In 2006 the canonical Patriarch of Eritrea, Abune Antonios, was forcibly removed from office for repeatedly objecting to government interference in ecclesiastical affairs and refusing to expel 3,000 members of the Church’s renewal movement, Medhane Alem, which was accused of being heretical. He was subsequently placed under house arrest.
The Eritrean government encouraged rebel bishops to replace him with Bishop Dioskoros (Hagos) of Seraye (1937-2015), whom they appointed ‘Patriarch’ in April 2007, although after the anti-Patriarch’s death in December 2015 no further attempt was made to choose a successor, although Abune Antonios was not restored to effective oversight of the church.
Following international outrage at the treatment of Patriarch Antonios and of the involvement of the authoritarian government of President Isaias Afwerki, the Eritrean Orthodox Church’s official website, published a letter from the Church’s Holy Synod announcing that the rift resulting from his removal from office had been resolved. It also published photographs of the Patriarch and ‘Reconciliation Committee’ consisting of members of the “Union of the Monasteries and Church Scholars”, who had participated in a process that had allegedly ended in a “full reconciliation”. Significantly, although the signatures of the attendees appeared on this letter, the Patriarch’s did not. After almost a decade under house arrest, Abune Antonios appeared again in public at St Mary’s Cathedral, Asmara on 16 July 2016 for a service that was announced as a ‘Reconciliation’, although he was surrounded by guards during the Liturgy, which he did not celebrate himself, and plain-clothed policemen forbade those attending from taking any pictures. During the service a statement from the ‘Reconciliation Committee’ was read to the congregation by a deacon.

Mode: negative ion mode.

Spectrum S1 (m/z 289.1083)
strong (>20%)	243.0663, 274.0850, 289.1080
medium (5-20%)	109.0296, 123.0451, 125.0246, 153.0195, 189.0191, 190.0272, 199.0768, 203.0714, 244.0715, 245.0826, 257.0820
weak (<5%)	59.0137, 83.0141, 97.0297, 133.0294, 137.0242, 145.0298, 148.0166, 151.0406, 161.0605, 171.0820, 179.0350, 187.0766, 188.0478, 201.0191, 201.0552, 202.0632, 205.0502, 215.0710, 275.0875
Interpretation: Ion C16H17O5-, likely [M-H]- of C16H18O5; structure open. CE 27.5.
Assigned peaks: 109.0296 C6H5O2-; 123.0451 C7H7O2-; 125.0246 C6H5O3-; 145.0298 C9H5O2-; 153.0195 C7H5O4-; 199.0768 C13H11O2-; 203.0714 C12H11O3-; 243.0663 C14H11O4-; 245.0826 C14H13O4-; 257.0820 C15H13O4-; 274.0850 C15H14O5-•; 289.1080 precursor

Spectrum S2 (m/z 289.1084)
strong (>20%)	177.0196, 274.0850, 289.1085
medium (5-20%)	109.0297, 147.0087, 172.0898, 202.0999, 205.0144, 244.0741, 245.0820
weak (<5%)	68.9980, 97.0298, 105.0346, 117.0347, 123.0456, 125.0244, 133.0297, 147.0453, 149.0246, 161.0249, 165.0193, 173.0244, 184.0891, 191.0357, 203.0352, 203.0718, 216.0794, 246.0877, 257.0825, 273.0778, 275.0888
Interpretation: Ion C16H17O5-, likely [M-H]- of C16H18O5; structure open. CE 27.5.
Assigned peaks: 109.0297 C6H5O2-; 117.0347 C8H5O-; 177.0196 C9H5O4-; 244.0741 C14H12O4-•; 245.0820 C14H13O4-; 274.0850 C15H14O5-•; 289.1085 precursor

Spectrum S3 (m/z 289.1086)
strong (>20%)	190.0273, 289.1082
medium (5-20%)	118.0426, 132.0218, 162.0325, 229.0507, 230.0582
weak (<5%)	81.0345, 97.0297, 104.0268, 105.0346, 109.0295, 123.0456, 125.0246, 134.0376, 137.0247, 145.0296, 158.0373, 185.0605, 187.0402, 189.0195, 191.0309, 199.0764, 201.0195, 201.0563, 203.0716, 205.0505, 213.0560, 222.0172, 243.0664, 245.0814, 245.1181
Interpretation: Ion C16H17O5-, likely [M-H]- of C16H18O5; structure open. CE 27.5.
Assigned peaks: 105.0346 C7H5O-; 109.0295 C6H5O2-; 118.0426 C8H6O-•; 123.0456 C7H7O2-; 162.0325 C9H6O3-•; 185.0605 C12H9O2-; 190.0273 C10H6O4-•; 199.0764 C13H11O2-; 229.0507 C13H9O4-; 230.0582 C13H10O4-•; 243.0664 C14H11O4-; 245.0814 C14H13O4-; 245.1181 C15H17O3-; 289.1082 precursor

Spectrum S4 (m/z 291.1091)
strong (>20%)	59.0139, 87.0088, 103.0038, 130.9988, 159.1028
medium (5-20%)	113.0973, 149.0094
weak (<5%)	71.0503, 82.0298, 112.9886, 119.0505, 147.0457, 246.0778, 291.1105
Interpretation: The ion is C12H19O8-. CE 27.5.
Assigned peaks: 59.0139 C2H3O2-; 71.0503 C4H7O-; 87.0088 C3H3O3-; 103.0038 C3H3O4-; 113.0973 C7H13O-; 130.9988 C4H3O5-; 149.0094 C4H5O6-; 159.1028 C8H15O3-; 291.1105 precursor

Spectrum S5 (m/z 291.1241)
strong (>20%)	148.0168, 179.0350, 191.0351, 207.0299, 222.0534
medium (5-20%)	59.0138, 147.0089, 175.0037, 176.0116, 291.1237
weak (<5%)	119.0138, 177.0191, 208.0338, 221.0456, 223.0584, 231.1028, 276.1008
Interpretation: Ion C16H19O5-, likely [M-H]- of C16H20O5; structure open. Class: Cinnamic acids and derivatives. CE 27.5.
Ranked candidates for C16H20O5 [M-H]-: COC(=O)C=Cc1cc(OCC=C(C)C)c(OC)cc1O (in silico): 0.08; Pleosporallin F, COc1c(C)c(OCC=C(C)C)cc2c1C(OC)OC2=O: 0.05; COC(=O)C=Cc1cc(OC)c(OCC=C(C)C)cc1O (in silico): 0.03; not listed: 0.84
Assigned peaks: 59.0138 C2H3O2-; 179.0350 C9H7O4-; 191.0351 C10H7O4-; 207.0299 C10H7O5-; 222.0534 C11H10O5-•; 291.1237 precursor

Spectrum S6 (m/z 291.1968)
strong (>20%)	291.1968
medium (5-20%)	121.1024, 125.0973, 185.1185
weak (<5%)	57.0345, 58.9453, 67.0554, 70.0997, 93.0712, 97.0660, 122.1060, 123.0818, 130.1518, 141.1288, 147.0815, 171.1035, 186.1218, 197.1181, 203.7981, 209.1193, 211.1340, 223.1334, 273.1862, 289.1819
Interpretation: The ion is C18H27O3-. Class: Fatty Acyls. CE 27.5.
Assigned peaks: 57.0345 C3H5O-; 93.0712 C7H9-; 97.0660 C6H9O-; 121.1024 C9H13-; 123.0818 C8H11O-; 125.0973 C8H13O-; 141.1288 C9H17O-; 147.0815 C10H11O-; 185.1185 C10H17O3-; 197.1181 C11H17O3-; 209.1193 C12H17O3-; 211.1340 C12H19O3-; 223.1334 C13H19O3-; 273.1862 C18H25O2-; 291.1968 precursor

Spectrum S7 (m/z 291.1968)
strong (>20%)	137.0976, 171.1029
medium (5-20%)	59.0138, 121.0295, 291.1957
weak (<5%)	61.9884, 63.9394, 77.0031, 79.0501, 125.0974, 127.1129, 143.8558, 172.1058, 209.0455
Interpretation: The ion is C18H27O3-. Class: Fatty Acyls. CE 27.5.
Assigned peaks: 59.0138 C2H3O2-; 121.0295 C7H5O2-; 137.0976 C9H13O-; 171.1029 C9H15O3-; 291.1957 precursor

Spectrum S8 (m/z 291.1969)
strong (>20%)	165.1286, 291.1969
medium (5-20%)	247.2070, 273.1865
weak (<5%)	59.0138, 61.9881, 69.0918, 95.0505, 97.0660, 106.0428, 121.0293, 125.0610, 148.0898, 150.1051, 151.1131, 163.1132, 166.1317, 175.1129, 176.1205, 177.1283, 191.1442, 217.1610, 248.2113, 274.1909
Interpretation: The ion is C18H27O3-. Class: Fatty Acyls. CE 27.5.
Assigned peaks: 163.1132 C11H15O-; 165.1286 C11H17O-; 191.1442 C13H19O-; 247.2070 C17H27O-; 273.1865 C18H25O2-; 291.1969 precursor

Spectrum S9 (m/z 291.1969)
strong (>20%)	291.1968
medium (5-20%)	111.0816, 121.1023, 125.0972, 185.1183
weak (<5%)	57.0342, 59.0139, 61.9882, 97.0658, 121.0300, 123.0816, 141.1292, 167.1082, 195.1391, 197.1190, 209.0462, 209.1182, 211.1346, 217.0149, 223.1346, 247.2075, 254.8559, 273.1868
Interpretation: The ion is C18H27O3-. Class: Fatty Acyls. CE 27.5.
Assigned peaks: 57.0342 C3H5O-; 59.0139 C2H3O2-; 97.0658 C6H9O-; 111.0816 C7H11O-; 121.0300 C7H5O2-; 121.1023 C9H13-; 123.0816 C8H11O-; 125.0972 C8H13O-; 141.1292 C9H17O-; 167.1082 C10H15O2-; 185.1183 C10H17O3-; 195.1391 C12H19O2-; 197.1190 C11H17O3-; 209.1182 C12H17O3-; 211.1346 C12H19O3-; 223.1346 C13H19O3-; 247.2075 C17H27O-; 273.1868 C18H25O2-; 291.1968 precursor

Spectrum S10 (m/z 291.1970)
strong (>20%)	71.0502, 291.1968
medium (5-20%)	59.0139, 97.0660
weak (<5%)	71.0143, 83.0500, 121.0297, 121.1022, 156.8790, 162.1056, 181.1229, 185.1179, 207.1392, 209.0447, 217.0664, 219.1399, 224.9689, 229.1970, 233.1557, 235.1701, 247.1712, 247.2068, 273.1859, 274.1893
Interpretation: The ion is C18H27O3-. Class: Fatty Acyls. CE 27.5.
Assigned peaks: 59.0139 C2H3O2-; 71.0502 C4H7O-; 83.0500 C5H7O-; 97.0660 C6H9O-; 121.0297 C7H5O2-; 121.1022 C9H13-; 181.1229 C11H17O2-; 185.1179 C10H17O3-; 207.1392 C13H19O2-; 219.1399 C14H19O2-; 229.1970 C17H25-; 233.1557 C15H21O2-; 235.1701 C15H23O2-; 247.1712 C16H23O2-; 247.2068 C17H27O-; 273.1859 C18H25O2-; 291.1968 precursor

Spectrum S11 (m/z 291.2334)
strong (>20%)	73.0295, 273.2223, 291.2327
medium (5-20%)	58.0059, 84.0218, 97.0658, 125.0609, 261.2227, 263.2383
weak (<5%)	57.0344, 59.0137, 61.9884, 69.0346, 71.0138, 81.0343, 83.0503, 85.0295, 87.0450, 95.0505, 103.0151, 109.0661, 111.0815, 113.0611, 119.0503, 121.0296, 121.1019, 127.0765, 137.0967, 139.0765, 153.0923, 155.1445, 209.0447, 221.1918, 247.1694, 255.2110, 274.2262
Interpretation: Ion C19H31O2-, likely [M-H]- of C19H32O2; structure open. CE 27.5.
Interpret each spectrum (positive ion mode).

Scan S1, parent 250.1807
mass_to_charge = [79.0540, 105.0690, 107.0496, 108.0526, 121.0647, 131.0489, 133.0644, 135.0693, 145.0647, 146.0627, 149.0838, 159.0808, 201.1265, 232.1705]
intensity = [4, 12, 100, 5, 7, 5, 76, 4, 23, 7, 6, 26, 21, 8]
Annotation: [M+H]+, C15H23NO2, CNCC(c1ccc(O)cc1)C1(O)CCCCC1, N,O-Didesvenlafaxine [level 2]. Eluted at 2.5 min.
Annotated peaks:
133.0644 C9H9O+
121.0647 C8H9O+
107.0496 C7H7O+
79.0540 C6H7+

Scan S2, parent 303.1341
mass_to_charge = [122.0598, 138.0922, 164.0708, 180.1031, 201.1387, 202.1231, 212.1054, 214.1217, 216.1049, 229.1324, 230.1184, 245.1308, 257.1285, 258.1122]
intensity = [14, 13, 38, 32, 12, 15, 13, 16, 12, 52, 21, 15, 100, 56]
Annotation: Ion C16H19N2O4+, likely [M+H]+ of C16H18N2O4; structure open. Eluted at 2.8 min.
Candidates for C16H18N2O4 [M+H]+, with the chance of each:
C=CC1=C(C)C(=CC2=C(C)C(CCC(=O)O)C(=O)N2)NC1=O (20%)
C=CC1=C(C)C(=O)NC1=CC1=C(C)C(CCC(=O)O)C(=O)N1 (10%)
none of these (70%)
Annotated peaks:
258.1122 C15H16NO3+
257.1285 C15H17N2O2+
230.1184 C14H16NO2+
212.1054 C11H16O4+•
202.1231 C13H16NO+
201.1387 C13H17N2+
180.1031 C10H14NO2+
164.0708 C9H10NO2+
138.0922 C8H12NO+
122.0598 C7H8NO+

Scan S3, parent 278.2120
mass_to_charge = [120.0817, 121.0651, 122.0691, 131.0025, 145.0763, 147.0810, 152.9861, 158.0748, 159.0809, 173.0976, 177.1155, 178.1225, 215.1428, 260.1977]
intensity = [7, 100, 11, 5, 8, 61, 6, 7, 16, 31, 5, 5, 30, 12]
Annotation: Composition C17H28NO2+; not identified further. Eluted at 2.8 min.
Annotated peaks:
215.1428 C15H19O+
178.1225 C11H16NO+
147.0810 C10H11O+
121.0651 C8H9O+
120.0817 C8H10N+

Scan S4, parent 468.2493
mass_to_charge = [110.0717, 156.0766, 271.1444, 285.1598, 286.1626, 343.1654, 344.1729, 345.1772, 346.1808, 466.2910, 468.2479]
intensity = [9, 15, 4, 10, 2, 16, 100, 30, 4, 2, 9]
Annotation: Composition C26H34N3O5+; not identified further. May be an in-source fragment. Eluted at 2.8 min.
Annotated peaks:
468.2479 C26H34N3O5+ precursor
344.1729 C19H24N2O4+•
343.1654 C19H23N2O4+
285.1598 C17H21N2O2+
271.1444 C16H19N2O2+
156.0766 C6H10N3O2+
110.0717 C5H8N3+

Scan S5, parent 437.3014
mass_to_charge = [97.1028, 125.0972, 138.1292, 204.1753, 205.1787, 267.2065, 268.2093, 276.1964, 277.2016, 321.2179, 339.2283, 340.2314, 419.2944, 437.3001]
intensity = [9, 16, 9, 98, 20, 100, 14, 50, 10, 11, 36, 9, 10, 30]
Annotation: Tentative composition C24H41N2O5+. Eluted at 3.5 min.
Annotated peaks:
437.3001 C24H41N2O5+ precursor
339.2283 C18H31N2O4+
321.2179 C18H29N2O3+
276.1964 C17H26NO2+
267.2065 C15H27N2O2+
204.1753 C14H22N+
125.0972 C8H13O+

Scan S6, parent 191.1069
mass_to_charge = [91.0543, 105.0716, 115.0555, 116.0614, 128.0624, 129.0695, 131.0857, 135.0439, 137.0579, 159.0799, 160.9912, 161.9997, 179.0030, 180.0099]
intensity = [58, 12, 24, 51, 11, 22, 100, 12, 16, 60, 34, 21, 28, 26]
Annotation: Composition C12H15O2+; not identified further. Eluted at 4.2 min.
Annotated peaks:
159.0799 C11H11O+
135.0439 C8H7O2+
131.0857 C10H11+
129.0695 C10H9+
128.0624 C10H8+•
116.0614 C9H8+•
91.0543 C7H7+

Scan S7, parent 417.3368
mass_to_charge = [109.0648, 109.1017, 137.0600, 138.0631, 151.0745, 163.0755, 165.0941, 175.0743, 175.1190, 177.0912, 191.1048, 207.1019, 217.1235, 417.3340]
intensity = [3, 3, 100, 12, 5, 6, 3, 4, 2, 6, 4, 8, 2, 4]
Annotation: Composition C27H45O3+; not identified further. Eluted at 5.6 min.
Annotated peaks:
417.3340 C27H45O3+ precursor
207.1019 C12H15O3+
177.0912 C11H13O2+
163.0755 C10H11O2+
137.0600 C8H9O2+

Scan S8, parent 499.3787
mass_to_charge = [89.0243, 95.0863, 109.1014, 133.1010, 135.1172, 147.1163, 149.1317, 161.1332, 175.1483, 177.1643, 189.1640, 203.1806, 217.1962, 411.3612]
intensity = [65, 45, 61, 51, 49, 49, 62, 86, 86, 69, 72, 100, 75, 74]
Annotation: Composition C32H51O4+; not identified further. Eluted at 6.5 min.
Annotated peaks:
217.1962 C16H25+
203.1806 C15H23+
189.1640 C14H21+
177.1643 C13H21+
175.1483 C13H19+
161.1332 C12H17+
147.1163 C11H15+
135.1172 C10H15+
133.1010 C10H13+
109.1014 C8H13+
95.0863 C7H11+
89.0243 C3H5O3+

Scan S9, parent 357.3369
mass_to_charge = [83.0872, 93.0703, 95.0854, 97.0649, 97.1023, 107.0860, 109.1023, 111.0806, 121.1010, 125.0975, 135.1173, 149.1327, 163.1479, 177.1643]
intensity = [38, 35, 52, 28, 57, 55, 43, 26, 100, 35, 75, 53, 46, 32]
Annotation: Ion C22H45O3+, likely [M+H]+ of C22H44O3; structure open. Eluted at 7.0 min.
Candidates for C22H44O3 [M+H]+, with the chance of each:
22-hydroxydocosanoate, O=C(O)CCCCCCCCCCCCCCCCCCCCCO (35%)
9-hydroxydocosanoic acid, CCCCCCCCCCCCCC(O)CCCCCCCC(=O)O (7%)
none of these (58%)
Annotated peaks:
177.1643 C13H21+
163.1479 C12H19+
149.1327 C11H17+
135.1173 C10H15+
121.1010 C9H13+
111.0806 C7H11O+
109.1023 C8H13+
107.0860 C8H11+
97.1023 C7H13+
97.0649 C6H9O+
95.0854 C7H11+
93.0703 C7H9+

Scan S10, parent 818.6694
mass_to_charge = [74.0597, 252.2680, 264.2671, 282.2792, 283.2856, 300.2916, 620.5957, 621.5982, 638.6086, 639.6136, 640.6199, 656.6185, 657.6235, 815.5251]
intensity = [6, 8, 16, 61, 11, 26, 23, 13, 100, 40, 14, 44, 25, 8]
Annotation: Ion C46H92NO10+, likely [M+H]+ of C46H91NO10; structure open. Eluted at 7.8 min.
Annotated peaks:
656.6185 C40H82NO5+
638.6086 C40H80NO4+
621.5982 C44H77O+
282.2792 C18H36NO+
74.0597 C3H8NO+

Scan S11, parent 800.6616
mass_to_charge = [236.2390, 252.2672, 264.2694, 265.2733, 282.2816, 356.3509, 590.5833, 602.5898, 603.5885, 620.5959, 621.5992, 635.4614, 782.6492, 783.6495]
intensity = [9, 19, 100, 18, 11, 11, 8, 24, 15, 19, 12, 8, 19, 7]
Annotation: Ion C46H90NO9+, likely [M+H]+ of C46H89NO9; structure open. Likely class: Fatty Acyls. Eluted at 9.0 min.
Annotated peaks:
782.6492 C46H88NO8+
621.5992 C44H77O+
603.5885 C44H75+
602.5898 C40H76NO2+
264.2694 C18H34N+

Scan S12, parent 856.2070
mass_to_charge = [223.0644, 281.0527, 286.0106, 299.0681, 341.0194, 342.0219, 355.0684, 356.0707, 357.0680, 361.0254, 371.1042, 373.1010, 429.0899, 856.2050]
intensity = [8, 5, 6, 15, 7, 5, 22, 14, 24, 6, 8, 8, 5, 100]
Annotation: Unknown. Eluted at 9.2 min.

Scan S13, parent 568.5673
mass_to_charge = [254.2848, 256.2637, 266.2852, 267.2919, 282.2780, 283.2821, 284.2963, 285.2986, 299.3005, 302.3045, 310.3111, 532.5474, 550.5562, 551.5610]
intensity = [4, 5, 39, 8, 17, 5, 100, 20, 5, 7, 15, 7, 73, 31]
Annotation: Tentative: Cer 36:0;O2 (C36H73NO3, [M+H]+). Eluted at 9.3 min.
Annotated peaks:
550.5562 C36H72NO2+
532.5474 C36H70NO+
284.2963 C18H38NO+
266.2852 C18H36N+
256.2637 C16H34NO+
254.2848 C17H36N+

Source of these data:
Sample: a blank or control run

However, the government continued to exercise control of the church through Bishop Lukas, who although consecrated by Abune Antonios, proved strongly pro-government, and had been appointed General Secretary of the Holy Synod. Abune Antonios is currently confined to the ‘servant’s quarters’ of the villa inhabited by Bishop Lukas, and has long been abandoned by surrounding clergy who have not cared for his health or well-being. Abune Antonios, who is now aged 90, suffers from chronic diabetes and high blood pressure and there are also allegations that on or around 7 May 2017 he was injected with a substance that had caused him to become gravely ill.
In its recent statement dated 17 July, the Holy Synod on behalf of its six bishops (but which was mysteriously lacking the signature of Bishop Kirillos of Akele Guzay – Adi Keyih) Abune Antonios was accused of heresy and is once again deprived of all authority, although the Synod states that it will continue providing him with food and shelter. Bishop Lukas, for the first time making a public allegation, in which he accuses the Patriarch of Protestantising tendencies states that the Patriarch had ‘lost his faith’ in St. Mary, the Theotokos.
The Chief Executive of Christian Solidarity Worldwide, Mervyn Thomas, writes: “The attempt to excommunicate Patriarch Antonios entirely lacks legitimacy, as those behind have neither the moral nor the positional authority to issue this pronouncement. It is a desperate move, providing a clear indication that the patriarch’s will and spirit remain unbroken, despite being subjected to circumstances, pressures and humiliations designed to elicit his resignation or even demise.”
Abba Seraphim, who in 1994 was ordained Metropolitan by the late Pope Shenouda in Cairo, at the same Liturgy as Abune Antonios was consecrated to the episcopate, has long championed the cause of Abune Antonios and urges all religious leaders and activists to uphold him and the Eritrean Orthodox Church in prayer. “There are still many young Eritrean Christian refugees from their iniquitous régime – who through the Providence of God arrive on our shores – and although the British Orthodox Church has resumed its independence, we have always welcomed them warmly and maintain regular prayer both for Abune Antonios and the plight of Eritrean Christians generally”.